The UN agency in charge of alleviating world hunger warned the European Union on Thursday that the fast-growing use of biofuels is driving up food prices for the world's poor.
"The shift to biofuels production has diverted lands out of the food chain," World Food Programme executive director Josette Sheeran told lawmakers at the European Parliament in Brussels.
"Food prices such as palm oil in Africa are now set at fuel prices," she added.
Sheeran warned that booming food prices were hurting the WFP's "capacity to respond to hunger" by increasing its operating costs, which have risen by 40 percent since June 2007 alone.
The price of many food commodities has soared worldwide to record levels over the last year due to booming demand in fast-growing Asian countries as well as the increased use of biofuels.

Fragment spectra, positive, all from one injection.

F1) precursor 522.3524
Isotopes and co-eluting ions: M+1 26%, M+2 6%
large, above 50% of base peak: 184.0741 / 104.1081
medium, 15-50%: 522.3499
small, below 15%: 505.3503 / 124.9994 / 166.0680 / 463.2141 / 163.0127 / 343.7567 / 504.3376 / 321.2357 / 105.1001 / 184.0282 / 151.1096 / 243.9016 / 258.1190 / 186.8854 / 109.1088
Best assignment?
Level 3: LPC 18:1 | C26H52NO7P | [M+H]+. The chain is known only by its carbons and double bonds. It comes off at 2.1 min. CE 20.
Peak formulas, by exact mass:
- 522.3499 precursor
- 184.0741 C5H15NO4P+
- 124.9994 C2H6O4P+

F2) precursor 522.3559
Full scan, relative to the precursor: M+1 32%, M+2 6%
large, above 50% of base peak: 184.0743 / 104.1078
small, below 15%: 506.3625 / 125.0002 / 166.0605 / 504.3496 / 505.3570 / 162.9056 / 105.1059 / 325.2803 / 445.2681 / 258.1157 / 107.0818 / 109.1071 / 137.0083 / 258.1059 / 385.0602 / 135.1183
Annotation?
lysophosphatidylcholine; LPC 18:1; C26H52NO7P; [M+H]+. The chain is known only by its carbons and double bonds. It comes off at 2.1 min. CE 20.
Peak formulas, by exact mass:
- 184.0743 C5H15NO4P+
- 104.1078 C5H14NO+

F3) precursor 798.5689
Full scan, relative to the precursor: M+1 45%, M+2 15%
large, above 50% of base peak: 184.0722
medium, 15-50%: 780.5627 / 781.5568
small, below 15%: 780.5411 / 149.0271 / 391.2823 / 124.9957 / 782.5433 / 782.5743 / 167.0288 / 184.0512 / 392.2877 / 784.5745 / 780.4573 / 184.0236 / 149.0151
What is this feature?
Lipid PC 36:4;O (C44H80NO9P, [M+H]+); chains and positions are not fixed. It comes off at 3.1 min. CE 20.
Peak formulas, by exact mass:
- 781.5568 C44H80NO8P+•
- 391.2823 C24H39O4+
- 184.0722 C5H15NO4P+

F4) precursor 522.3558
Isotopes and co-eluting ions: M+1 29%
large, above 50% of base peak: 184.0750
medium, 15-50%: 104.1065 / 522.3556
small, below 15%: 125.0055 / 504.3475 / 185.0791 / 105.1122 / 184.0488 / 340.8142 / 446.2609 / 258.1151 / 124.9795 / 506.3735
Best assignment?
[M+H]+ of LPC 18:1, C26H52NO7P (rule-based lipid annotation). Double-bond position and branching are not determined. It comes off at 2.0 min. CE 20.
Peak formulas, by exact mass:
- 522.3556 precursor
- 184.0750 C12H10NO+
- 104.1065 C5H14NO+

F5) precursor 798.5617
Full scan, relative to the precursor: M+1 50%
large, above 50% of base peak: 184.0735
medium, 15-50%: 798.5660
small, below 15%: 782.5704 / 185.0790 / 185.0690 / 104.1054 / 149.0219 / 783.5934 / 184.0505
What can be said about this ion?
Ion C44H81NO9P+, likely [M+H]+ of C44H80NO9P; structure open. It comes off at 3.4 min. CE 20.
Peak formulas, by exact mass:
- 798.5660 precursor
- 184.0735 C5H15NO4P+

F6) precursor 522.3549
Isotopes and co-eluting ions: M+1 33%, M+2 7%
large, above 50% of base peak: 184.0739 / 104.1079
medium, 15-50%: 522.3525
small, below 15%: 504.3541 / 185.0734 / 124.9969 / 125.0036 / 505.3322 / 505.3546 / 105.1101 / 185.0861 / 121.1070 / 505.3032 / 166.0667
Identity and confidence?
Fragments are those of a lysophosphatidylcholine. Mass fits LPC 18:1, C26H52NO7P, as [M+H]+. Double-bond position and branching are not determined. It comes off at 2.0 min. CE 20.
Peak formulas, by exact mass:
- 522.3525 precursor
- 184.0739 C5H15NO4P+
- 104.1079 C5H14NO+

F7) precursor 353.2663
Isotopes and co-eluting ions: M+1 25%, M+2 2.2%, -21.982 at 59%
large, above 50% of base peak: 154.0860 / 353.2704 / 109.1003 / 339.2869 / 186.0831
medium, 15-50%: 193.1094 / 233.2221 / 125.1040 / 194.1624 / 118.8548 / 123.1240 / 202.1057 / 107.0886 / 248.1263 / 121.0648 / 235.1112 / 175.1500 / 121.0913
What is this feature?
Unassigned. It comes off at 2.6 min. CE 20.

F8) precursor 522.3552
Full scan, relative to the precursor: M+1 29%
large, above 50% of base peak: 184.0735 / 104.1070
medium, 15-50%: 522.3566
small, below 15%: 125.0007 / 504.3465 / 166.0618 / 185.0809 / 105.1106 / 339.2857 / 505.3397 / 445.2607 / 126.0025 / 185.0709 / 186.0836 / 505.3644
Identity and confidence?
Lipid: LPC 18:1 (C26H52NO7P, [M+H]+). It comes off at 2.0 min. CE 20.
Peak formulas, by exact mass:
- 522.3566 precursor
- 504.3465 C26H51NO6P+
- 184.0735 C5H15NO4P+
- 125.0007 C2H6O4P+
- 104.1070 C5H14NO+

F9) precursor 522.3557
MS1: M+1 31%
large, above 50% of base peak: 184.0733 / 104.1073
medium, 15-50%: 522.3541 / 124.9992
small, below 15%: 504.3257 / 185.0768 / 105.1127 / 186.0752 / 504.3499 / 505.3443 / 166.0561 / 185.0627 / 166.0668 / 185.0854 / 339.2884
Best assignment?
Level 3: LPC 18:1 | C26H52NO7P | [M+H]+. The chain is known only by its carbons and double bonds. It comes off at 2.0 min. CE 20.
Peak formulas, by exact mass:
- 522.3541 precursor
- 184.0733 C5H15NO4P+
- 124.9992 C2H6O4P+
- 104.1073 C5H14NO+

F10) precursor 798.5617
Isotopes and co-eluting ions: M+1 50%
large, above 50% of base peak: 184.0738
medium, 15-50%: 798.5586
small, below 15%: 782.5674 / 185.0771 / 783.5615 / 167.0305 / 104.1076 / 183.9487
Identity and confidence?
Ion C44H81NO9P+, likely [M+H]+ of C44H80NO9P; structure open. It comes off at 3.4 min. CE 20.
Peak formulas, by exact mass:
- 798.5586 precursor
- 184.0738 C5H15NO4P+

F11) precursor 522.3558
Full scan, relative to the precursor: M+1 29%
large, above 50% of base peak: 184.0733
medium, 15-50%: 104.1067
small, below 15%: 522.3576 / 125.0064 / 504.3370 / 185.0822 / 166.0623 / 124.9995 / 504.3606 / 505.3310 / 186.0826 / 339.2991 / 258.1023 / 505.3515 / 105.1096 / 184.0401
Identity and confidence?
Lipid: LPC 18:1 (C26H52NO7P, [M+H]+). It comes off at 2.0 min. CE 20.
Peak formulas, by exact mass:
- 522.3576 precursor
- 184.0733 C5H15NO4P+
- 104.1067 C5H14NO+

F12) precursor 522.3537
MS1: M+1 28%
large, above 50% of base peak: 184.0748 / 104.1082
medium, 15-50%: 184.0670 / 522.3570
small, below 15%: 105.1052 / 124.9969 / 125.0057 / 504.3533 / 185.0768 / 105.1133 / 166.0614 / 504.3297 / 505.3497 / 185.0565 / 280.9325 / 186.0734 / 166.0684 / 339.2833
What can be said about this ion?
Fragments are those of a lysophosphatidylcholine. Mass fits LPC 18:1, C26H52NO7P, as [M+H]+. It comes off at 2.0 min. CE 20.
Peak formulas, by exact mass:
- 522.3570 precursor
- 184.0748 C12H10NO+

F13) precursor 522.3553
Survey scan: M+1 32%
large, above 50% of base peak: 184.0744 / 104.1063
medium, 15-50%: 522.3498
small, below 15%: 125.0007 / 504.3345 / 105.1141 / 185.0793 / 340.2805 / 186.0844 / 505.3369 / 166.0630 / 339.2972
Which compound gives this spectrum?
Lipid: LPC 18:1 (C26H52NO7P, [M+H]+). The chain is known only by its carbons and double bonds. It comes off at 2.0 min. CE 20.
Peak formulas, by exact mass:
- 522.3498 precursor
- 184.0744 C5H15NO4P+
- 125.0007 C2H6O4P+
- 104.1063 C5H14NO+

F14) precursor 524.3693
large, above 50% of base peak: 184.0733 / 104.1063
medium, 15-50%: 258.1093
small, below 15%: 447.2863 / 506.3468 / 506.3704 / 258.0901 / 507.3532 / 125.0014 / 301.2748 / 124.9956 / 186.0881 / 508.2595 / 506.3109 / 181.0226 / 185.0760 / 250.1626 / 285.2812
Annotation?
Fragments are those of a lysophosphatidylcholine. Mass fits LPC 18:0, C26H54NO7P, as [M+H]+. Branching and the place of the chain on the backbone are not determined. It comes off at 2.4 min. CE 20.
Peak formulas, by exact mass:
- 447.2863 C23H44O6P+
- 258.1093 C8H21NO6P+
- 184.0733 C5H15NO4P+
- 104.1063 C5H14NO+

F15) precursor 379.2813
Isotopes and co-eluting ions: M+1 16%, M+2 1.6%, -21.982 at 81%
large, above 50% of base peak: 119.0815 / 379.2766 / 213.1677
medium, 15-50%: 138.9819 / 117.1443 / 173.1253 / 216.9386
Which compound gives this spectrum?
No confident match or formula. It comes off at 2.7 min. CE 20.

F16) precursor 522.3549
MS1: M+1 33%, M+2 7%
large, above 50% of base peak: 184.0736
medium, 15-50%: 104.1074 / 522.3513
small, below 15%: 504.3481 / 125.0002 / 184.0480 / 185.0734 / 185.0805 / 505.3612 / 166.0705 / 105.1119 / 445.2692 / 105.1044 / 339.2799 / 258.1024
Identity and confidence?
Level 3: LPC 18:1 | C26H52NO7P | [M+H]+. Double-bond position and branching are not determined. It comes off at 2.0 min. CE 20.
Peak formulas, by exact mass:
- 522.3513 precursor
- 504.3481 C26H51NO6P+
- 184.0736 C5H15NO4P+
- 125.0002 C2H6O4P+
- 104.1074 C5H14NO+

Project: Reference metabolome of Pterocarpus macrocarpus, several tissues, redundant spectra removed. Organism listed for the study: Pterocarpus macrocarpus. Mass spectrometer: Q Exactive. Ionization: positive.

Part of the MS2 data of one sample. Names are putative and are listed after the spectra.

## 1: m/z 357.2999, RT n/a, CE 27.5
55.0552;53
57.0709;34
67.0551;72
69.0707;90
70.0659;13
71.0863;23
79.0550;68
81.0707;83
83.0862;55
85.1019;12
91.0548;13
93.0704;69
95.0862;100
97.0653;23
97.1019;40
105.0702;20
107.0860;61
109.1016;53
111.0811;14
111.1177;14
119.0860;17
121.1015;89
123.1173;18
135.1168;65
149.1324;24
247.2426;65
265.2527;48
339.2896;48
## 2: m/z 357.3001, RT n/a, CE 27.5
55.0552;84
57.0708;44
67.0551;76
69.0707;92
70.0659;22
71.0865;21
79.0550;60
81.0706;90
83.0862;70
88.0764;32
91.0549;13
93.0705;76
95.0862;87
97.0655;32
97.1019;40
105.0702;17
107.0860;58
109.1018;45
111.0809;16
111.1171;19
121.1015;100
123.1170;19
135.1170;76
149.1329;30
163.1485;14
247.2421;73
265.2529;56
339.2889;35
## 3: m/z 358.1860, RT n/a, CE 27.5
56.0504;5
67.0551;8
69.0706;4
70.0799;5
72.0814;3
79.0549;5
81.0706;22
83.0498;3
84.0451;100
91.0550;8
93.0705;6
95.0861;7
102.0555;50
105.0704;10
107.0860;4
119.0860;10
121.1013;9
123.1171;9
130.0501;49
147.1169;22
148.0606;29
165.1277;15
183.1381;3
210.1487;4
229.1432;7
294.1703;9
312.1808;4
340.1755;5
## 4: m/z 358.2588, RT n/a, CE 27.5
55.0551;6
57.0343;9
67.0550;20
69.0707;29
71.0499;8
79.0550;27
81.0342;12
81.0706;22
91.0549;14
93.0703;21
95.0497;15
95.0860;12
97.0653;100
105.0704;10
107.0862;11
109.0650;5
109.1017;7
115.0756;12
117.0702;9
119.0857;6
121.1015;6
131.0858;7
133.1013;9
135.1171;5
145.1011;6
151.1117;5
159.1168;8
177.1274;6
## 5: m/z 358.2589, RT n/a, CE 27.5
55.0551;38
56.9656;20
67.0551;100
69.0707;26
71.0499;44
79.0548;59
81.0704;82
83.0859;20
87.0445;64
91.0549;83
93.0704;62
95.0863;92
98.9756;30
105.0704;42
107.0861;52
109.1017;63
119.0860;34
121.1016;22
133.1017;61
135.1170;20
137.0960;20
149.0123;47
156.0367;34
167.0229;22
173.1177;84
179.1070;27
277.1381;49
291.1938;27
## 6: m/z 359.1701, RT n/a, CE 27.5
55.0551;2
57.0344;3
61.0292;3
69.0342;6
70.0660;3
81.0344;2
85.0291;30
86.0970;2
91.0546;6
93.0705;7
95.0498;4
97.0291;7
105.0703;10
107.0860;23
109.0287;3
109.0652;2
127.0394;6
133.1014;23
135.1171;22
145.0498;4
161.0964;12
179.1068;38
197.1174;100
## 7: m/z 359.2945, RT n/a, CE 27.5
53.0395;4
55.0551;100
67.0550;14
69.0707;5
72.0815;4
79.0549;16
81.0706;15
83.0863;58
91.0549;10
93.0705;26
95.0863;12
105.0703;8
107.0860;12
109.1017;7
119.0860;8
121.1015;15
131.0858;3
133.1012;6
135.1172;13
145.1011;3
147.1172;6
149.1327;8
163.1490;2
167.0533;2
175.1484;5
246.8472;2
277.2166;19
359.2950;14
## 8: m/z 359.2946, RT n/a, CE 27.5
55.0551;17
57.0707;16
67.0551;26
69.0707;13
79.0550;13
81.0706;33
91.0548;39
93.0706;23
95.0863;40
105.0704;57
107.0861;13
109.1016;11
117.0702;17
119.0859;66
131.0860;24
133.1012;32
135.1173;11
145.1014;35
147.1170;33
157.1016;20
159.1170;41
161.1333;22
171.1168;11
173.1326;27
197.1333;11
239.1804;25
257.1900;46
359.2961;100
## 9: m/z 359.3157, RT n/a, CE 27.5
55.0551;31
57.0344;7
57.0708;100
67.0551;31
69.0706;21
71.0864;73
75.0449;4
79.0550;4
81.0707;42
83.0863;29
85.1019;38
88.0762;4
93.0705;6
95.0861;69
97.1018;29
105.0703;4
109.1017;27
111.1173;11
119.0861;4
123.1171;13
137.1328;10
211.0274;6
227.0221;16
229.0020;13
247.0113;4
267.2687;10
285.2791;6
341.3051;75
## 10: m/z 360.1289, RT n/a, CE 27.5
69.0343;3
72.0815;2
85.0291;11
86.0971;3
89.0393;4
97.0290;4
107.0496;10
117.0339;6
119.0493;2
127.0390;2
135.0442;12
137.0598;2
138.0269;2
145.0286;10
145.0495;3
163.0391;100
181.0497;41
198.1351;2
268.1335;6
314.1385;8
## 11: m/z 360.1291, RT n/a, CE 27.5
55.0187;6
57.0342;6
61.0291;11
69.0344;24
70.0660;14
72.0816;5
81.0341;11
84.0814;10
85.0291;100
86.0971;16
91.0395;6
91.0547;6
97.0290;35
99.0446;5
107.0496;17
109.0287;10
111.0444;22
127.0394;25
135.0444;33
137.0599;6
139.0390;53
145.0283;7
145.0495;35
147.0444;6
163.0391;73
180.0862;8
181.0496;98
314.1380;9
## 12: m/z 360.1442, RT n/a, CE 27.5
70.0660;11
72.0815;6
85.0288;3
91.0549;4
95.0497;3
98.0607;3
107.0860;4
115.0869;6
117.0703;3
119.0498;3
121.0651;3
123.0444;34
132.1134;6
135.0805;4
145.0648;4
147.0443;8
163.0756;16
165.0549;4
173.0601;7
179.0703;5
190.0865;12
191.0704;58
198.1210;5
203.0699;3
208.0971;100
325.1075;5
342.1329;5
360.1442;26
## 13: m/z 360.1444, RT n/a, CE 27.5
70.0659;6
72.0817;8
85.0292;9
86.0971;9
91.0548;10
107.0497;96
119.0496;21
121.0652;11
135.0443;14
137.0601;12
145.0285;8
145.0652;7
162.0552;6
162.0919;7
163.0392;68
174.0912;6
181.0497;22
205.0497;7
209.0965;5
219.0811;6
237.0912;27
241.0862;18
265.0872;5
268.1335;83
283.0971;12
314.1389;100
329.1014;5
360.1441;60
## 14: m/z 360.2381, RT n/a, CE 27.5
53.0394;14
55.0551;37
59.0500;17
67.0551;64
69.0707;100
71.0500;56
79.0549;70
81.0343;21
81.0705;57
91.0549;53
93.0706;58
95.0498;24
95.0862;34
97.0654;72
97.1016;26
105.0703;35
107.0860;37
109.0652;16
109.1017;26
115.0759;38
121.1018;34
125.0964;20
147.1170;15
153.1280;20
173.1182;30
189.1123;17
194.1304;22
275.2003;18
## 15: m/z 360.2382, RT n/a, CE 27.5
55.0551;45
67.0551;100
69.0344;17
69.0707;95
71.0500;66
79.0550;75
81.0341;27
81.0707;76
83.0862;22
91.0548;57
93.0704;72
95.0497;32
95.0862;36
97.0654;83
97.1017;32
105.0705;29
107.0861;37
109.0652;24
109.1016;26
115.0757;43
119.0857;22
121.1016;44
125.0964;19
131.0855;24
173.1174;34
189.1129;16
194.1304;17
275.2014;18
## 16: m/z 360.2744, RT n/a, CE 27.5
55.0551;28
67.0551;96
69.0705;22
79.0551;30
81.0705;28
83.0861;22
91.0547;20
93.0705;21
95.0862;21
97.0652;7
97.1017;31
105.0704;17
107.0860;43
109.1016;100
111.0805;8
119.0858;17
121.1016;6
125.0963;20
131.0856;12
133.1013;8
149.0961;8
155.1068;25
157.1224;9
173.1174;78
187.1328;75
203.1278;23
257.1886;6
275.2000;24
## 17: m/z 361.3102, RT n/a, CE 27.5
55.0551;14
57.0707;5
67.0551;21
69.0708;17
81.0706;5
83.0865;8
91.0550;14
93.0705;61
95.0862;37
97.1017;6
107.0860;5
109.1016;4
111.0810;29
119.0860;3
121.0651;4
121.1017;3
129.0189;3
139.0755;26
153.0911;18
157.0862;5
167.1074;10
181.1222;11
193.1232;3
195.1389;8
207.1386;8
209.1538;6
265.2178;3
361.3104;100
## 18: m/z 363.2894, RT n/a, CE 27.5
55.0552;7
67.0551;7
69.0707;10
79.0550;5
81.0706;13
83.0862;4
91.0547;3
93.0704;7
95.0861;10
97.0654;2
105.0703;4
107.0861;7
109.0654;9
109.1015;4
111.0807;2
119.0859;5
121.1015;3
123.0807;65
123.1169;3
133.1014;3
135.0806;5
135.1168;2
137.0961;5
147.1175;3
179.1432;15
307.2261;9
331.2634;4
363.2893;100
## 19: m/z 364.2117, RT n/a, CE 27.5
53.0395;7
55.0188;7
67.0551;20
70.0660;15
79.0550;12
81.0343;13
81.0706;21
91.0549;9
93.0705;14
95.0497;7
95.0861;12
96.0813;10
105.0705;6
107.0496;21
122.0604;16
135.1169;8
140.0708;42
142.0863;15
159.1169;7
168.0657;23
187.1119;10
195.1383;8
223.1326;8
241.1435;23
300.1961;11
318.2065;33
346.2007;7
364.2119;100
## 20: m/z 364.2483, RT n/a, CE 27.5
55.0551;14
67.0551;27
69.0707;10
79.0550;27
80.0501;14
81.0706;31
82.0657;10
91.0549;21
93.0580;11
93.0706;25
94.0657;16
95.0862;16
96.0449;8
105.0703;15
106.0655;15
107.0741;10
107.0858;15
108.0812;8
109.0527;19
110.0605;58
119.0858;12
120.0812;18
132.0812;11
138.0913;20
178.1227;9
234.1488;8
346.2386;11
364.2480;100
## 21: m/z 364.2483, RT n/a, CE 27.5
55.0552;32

Although Sheeran attributed some of the price increase to market speculation, she also said that "structural factors are part of today's high prices."
"It may be a bonanza for farmers -- I hope it is true -- but in the short-term, the world's poorest are hit hard," she said.
The 27-nation EU aims to ramp up its use of biofuels in coming years after the bloc's leaders set tough renewable energy targets last year.
They committed to increase the EU's renewable energy use by 20 percent by 2020, compared to 1990 levels, with biofuels to make up 10 percent of all transport fuels used by then.
However, since EU leaders fixed those targets in March last year, concerns have risen about possible negative effects from biofuels, including their impact on food prices and the environment.